Either way, don’t miss [what I believe to be] the point here: worship must center around a proper understanding and appreciation of the truth of God. This understanding leads to joy, which enables worship to happen in the way it’s supposed to happen, this being “in spirit” (whether or not this refers to the Holy Spirit).
In light of this, try to see what I am getting at in the article. It is short because the article had to be short (exactly 411 words was the requirement!). Therefore, the statements I make are frank and precise. Do not take all of my statements as facts, but read them only as propositions which stem out of my understanding of the verse above that I want you to chew on. As always, comments are definitely welcome.
Everyone has a favorite Christian song that just seems to invoke praise every time it is heard. It is a joy to realize that worship can occur even when one is primarily seeking entertainment and relaxation.
It seems to have been assumed, however, that because one can worship God while being entertained, one should therefore be entertained while worshipping God. Consequently, worship in the church has become the side benefit, making entertainment the focus.
Interestingly, the songs that we sing in chapel are the same ones we listen to for fun while doing homework. Perhaps this is why we cannot shift out of “entertainment mode” in chapel. Conservative Christians have said that only hymns ought to be sung because they have that sense of ordainment that is different from contemporary music. Perhaps the real reason is that no one listens to hymns.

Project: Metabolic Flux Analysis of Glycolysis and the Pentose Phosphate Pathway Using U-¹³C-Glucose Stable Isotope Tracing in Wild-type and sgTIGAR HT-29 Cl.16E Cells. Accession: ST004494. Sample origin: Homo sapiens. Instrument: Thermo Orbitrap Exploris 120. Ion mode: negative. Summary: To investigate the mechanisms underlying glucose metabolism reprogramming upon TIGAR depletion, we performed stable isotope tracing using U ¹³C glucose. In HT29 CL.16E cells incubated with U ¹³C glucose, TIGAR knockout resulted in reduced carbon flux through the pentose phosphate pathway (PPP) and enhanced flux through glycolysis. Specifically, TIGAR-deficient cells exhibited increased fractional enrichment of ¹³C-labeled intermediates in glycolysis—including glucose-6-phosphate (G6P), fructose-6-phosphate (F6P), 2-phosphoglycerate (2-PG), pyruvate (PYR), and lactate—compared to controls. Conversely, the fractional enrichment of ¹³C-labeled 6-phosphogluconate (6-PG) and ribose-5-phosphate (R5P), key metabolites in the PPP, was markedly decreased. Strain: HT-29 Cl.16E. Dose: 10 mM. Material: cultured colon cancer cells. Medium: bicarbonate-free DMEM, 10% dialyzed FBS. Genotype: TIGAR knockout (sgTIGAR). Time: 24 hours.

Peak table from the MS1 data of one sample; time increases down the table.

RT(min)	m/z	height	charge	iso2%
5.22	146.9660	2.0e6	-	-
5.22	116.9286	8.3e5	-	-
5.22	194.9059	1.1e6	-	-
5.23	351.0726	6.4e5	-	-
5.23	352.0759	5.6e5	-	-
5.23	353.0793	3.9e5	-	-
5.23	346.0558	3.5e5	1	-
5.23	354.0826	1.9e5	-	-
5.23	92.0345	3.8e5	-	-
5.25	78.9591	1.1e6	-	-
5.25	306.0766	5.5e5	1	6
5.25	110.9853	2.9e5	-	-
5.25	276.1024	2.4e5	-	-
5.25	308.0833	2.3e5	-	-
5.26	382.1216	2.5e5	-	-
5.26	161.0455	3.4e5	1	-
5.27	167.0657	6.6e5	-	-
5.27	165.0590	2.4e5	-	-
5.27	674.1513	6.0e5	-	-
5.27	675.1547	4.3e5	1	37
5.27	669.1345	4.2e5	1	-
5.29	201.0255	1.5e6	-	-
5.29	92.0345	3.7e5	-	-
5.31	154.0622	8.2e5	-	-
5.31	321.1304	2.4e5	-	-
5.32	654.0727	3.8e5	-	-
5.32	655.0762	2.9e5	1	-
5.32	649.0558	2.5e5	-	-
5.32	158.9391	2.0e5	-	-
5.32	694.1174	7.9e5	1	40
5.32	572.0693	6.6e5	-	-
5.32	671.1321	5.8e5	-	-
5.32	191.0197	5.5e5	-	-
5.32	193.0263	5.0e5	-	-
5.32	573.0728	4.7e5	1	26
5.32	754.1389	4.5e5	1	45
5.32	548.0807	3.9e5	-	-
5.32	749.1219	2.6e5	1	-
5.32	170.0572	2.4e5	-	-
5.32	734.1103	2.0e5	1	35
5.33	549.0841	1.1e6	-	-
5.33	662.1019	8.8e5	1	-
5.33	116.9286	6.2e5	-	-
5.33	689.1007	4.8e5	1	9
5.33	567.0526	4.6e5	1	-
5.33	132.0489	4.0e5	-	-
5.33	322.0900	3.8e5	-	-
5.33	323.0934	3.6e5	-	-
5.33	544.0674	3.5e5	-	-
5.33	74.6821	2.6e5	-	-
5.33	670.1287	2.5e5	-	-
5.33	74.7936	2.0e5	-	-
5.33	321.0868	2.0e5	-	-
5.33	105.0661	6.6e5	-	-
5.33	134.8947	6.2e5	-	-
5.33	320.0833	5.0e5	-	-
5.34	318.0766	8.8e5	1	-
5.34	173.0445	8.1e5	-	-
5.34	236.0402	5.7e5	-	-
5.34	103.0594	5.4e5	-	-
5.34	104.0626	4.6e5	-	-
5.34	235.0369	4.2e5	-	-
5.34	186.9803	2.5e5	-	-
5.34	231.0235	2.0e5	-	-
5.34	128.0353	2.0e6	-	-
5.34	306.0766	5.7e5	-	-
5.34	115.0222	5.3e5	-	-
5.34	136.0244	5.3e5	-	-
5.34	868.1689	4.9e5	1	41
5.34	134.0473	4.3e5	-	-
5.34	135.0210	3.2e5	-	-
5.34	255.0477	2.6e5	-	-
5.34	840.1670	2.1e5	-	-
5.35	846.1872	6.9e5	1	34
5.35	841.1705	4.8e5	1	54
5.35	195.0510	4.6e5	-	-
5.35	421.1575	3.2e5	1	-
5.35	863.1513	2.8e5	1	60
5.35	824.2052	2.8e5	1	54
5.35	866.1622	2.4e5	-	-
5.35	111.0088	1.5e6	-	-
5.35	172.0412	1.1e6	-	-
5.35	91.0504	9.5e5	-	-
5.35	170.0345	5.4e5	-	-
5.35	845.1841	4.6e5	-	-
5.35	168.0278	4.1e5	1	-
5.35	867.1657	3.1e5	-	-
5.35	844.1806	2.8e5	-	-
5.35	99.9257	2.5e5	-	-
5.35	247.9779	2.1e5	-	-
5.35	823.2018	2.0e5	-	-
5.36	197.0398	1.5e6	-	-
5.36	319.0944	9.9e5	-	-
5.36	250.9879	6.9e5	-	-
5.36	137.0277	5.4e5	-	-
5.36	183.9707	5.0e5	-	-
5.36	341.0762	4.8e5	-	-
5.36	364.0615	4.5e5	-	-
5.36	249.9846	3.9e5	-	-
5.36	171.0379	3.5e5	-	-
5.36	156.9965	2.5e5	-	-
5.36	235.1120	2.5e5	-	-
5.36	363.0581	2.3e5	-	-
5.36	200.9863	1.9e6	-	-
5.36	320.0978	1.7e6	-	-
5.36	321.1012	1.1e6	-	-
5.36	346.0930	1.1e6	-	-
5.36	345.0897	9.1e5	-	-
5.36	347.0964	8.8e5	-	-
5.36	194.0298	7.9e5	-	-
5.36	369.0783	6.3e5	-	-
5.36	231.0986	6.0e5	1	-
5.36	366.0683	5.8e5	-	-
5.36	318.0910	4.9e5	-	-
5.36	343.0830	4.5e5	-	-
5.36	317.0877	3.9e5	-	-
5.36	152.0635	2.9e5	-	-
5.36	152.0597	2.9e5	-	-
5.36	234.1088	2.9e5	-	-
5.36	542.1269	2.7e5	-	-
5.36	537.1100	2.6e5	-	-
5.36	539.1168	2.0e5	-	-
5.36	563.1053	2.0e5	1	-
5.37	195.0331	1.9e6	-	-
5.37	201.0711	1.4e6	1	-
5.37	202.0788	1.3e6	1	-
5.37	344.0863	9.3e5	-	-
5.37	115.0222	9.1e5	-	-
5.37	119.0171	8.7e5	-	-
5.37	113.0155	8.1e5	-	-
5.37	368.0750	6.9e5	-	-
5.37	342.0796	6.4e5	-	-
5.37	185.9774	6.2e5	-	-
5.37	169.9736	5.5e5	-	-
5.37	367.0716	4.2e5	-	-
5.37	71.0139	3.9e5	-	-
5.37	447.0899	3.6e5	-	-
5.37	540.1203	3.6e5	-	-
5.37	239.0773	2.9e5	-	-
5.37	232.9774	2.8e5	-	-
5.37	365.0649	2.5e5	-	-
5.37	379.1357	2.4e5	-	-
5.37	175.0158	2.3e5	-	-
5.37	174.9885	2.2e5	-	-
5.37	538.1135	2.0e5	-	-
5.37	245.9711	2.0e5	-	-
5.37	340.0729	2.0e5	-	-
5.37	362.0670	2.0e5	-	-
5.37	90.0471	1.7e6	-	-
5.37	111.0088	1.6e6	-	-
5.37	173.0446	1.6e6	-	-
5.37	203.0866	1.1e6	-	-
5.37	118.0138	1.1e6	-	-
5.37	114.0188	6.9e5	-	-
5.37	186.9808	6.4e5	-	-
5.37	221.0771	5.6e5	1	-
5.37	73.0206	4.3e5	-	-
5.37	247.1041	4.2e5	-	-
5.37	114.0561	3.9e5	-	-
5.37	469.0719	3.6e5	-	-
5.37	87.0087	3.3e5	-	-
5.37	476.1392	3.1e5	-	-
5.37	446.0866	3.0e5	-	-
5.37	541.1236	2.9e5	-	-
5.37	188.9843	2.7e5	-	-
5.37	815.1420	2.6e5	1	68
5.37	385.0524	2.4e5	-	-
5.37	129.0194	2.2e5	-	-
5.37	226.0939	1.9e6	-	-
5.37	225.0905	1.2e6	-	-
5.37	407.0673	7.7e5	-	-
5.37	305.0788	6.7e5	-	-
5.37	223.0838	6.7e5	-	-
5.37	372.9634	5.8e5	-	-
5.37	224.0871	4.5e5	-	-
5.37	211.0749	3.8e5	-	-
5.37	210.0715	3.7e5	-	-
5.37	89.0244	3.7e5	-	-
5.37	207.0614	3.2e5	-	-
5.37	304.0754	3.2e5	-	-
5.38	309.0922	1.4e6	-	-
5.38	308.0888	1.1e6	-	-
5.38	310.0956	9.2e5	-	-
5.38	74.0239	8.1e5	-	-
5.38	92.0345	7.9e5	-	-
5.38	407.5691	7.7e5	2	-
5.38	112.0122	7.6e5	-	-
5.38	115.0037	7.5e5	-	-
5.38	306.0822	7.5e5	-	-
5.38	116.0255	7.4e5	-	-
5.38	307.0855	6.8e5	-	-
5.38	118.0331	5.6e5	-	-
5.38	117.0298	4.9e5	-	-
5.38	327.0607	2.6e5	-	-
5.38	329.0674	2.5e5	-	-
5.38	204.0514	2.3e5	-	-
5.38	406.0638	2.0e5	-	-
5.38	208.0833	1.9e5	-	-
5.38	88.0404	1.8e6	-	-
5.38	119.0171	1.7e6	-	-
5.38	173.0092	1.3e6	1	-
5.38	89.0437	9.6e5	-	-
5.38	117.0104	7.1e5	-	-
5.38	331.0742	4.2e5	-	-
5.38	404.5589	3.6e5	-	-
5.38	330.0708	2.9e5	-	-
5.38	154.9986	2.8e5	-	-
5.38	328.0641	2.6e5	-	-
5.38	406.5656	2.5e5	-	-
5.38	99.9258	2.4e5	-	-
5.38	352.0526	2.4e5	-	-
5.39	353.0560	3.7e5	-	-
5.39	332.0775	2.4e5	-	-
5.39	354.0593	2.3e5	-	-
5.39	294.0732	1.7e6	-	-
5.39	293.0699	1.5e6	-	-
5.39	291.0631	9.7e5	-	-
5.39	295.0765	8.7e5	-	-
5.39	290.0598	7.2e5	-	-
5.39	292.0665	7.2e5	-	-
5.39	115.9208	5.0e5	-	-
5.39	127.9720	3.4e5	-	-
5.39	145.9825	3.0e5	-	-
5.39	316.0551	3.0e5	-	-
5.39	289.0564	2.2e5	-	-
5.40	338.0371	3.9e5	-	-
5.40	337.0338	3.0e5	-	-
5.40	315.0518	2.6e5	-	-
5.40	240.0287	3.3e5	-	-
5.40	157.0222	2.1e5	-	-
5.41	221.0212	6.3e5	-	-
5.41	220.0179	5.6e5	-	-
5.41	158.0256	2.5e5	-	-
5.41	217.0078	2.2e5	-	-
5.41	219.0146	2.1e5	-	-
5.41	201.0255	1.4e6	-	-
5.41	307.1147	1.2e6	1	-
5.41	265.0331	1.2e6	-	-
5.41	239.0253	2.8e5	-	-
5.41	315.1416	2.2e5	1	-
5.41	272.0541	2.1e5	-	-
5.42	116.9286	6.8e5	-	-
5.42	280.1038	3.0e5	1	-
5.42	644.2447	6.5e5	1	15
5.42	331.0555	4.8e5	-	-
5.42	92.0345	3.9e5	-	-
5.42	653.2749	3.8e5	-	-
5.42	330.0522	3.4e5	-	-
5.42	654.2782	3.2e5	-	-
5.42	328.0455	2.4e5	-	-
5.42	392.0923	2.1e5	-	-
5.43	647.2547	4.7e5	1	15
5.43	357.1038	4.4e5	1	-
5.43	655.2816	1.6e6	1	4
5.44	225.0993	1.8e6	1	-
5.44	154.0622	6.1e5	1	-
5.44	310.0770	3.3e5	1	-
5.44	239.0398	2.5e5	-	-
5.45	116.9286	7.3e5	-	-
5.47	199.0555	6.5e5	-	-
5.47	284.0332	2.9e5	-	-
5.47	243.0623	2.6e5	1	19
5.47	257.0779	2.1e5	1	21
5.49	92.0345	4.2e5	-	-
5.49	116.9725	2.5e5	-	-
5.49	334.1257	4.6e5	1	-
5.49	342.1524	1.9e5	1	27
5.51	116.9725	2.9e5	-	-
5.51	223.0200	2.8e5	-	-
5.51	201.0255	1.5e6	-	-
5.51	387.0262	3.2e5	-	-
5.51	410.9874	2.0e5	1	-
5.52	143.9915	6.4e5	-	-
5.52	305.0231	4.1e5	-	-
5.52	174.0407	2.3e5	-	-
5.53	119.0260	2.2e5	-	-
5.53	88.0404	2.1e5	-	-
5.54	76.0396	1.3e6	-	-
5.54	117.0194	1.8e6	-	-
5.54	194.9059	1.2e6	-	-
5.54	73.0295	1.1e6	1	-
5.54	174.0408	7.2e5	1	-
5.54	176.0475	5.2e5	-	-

Rev. Paul Washer also addressed this problem, explaining that if the only time the worshiper feels the presence of God is during that delicious and brilliant part of the chorus, he or she has not really felt God at all. It is not surprising that the catchy chorus is when hands are raised to heaven.
What is averting our attention from God? Perhaps it is because we have it all when it comes to worship: lights, technicians, deep bass and skilled musicians. Whether or not there is a proper way to use all of these, we’ve failed to do it. If I were placed in either an average contemporary worship service or a Christian rock concert, and were asked to determine which was the concert, I might as well flip a fair coin.
It seems that the only requirement to become the lead singer is if you can also play the guitar at the same time. Washer says that the leader of the worship service ought to be a man of the Bible and hold to good theology, even more so than the preacher. But no one seems to care what the songs are saying these days, which may explain the usually self-centered nature of their content.
What if we tried a chapel worship service without a band, even without a lead singer? What could go wrong if the congregation merely started singing the words on the screen without anyone up front to avert our attention from God? Probably the only thing you would expect is that it wouldn’t sound perfect. But that would be music to God’s ears.
~Multnomah University, The Voice (February 2011)